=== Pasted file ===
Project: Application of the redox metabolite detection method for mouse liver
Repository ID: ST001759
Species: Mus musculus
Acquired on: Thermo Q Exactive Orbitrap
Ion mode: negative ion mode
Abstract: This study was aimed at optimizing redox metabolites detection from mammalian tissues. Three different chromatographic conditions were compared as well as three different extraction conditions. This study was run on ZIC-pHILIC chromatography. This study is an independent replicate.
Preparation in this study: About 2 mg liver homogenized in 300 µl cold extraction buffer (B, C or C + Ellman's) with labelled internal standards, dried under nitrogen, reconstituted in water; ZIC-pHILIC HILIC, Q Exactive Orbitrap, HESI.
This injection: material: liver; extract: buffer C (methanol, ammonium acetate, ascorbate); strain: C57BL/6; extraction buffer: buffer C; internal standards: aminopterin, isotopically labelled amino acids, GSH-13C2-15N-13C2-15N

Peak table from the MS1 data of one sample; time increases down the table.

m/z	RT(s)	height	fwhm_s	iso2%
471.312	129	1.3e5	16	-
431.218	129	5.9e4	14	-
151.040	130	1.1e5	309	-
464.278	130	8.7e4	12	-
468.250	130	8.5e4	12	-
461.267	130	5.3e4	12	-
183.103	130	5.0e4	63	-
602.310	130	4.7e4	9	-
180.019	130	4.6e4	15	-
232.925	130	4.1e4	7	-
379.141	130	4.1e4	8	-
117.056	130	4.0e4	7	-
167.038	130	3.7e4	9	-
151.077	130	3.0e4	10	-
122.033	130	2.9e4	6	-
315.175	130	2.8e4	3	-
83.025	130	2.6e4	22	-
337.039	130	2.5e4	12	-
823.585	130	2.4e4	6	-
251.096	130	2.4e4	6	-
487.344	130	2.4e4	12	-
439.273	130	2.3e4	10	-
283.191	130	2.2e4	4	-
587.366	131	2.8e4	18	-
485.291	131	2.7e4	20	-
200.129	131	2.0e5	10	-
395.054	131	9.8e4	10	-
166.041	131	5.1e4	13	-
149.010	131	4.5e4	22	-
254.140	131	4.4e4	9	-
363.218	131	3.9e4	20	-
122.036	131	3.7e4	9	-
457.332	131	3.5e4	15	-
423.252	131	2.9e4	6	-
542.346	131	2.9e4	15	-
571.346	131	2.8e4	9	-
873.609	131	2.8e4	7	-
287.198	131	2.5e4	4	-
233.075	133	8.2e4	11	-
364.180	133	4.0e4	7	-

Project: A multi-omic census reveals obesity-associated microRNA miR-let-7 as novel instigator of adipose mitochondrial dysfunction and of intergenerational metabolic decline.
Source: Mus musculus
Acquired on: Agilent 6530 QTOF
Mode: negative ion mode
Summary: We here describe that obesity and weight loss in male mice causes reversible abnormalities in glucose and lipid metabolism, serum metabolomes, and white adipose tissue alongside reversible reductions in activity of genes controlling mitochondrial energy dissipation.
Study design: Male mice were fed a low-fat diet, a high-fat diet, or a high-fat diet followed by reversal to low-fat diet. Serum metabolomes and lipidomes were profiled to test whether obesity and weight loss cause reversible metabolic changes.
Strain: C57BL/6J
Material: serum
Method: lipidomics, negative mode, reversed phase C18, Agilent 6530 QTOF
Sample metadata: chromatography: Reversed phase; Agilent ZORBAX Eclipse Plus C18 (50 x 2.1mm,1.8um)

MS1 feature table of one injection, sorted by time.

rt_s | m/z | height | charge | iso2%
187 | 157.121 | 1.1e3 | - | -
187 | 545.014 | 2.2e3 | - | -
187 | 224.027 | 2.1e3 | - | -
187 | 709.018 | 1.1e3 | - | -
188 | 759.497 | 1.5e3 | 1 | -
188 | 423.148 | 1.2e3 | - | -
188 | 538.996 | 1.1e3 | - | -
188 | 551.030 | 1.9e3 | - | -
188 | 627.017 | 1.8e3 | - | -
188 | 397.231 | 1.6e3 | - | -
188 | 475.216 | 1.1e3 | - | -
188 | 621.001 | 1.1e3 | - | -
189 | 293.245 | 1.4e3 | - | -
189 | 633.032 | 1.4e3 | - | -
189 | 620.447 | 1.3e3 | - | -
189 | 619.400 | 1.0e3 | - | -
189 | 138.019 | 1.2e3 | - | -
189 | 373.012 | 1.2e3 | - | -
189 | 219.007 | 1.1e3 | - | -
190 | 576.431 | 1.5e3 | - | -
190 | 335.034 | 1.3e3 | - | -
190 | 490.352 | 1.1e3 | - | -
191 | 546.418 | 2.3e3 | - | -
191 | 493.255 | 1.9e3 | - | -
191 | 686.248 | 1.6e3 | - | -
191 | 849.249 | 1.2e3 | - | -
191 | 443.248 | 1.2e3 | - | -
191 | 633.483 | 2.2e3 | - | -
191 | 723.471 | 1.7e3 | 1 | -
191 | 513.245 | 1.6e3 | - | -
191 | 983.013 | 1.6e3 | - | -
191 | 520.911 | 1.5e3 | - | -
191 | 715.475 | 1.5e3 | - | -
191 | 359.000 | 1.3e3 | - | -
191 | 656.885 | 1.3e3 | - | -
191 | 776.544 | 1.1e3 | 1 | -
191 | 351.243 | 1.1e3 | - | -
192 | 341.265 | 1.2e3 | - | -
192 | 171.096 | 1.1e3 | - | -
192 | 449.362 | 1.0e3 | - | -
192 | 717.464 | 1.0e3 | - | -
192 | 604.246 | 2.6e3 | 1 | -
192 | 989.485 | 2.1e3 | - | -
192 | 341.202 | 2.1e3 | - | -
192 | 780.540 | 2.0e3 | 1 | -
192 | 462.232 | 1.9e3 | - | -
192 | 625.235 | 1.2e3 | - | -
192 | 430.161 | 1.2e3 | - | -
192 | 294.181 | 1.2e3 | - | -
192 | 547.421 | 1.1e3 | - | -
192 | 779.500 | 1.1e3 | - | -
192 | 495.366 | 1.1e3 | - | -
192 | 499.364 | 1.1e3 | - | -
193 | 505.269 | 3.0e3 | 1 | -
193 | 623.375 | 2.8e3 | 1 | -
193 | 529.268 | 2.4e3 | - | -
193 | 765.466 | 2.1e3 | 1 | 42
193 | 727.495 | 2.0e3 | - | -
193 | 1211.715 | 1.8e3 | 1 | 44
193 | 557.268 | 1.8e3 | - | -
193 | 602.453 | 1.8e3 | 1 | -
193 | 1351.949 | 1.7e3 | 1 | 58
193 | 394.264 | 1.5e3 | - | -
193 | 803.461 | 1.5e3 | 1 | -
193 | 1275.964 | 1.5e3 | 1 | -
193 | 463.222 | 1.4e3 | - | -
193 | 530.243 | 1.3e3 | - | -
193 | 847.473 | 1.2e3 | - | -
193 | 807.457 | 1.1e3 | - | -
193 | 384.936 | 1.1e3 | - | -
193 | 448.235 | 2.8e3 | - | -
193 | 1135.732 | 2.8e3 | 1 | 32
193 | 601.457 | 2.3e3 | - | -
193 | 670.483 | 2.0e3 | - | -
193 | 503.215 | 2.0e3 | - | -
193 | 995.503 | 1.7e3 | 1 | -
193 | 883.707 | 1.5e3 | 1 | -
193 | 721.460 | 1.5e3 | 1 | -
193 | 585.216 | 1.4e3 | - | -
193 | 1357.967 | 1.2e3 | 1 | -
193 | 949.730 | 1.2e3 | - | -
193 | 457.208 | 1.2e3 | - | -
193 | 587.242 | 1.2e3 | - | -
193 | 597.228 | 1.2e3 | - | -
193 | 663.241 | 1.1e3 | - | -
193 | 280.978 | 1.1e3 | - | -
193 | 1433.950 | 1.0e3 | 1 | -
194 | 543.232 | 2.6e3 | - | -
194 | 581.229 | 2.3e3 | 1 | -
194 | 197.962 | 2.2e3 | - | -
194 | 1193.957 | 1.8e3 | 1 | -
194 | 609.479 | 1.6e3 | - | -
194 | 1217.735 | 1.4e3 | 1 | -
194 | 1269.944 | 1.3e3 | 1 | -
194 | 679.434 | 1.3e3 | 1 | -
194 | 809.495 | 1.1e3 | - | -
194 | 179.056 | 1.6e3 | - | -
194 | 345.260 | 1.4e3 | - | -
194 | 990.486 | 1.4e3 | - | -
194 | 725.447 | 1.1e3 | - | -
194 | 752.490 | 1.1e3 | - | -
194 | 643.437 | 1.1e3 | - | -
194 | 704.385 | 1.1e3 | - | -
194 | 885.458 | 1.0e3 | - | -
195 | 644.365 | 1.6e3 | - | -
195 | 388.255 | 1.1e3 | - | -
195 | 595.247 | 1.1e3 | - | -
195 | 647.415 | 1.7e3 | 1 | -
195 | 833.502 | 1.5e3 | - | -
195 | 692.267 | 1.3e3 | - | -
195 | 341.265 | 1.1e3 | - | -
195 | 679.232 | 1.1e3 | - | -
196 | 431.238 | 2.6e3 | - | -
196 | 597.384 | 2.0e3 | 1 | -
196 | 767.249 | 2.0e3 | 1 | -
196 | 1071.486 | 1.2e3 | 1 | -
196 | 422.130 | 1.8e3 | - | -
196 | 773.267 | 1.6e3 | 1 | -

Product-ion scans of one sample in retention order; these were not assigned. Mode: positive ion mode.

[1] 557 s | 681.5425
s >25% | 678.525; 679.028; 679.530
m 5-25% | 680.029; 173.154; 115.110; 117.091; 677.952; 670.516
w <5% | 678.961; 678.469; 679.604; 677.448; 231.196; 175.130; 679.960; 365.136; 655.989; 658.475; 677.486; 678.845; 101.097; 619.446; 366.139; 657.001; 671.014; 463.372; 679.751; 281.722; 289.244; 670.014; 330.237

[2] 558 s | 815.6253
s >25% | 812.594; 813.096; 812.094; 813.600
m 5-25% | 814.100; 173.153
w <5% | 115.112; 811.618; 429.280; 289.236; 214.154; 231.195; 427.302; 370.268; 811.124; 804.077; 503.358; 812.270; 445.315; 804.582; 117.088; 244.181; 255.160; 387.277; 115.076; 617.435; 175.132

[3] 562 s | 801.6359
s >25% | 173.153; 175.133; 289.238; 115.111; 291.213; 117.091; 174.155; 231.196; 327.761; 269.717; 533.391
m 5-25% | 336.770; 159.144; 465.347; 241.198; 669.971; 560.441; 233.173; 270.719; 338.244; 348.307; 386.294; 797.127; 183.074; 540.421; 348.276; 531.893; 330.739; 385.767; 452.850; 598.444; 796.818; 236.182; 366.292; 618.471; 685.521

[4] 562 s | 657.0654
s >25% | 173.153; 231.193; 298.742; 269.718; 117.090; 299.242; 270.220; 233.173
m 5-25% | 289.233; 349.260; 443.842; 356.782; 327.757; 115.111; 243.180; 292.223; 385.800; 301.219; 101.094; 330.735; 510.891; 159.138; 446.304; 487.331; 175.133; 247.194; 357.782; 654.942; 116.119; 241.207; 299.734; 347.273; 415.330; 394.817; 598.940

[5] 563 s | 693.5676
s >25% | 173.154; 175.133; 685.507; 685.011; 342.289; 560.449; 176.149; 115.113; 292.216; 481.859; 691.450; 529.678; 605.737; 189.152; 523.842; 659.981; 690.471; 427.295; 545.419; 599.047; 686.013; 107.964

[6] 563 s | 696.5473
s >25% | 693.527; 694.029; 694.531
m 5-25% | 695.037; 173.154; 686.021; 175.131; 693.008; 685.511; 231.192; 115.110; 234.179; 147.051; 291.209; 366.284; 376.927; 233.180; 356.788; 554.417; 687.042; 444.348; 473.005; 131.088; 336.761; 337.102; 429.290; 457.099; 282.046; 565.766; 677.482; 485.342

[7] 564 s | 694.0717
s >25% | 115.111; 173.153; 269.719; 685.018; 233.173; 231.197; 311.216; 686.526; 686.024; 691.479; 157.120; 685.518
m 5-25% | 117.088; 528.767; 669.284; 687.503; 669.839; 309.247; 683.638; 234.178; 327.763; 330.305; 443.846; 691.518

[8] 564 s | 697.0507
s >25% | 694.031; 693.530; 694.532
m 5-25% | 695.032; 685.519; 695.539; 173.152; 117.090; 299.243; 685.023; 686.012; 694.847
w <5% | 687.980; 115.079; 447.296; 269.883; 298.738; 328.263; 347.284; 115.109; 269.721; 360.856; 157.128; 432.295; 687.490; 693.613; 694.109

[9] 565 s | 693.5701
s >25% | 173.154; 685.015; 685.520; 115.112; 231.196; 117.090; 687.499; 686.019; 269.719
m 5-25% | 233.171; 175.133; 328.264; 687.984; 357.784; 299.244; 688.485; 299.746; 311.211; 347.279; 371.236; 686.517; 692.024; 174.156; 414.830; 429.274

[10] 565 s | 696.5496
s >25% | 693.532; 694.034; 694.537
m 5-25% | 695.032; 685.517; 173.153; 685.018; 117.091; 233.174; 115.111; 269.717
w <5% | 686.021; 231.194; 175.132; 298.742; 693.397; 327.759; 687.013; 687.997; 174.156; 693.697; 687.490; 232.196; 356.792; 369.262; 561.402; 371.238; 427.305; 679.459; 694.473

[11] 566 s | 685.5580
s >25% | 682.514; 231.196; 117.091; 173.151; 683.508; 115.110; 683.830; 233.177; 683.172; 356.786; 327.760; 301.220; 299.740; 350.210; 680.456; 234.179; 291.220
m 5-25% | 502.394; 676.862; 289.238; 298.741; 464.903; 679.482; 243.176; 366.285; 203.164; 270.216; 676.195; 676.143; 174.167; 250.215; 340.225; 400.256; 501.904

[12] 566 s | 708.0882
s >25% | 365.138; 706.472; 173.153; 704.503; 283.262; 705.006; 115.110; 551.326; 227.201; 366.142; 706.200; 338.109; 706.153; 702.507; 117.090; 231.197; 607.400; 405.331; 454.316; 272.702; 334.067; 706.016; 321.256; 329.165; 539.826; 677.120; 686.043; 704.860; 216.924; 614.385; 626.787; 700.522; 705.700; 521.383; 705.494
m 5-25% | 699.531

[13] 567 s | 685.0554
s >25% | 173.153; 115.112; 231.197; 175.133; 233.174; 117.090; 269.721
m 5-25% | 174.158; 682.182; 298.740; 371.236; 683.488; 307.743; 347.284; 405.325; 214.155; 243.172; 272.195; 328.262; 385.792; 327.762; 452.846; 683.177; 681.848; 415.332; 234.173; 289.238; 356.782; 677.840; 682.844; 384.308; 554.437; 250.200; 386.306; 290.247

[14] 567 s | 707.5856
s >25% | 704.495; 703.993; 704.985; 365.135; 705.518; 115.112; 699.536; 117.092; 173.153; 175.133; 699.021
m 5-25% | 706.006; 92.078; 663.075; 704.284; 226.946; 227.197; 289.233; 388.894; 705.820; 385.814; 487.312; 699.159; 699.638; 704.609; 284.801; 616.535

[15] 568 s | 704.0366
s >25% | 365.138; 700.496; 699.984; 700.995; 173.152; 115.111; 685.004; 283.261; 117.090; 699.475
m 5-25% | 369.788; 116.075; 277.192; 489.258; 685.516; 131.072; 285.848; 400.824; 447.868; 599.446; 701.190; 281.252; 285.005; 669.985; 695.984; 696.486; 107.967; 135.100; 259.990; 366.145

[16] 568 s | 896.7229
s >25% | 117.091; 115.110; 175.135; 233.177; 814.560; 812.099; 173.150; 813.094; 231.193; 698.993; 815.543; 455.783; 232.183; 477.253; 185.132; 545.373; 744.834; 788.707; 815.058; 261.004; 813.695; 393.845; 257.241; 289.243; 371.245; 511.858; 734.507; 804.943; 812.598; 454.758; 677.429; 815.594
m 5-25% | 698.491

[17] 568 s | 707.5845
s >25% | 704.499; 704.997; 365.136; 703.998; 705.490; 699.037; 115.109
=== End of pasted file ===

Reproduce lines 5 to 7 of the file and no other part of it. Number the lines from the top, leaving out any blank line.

Ion mode: negative ion mode
Abstract: This study was aimed at optimizing redox metabolites detection from mammalian tissues. Three different chromatographic conditions were compared as well as three different extraction conditions. This study was run on ZIC-pHILIC chromatography. This study is an independent replicate.
Preparation in this study: About 2 mg liver homogenized in 300 µl cold extraction buffer (B, C or C + Ellman's) with labelled internal standards, dried under nitrogen, reconstituted in water; ZIC-pHILIC HILIC, Q Exactive Orbitrap, HESI.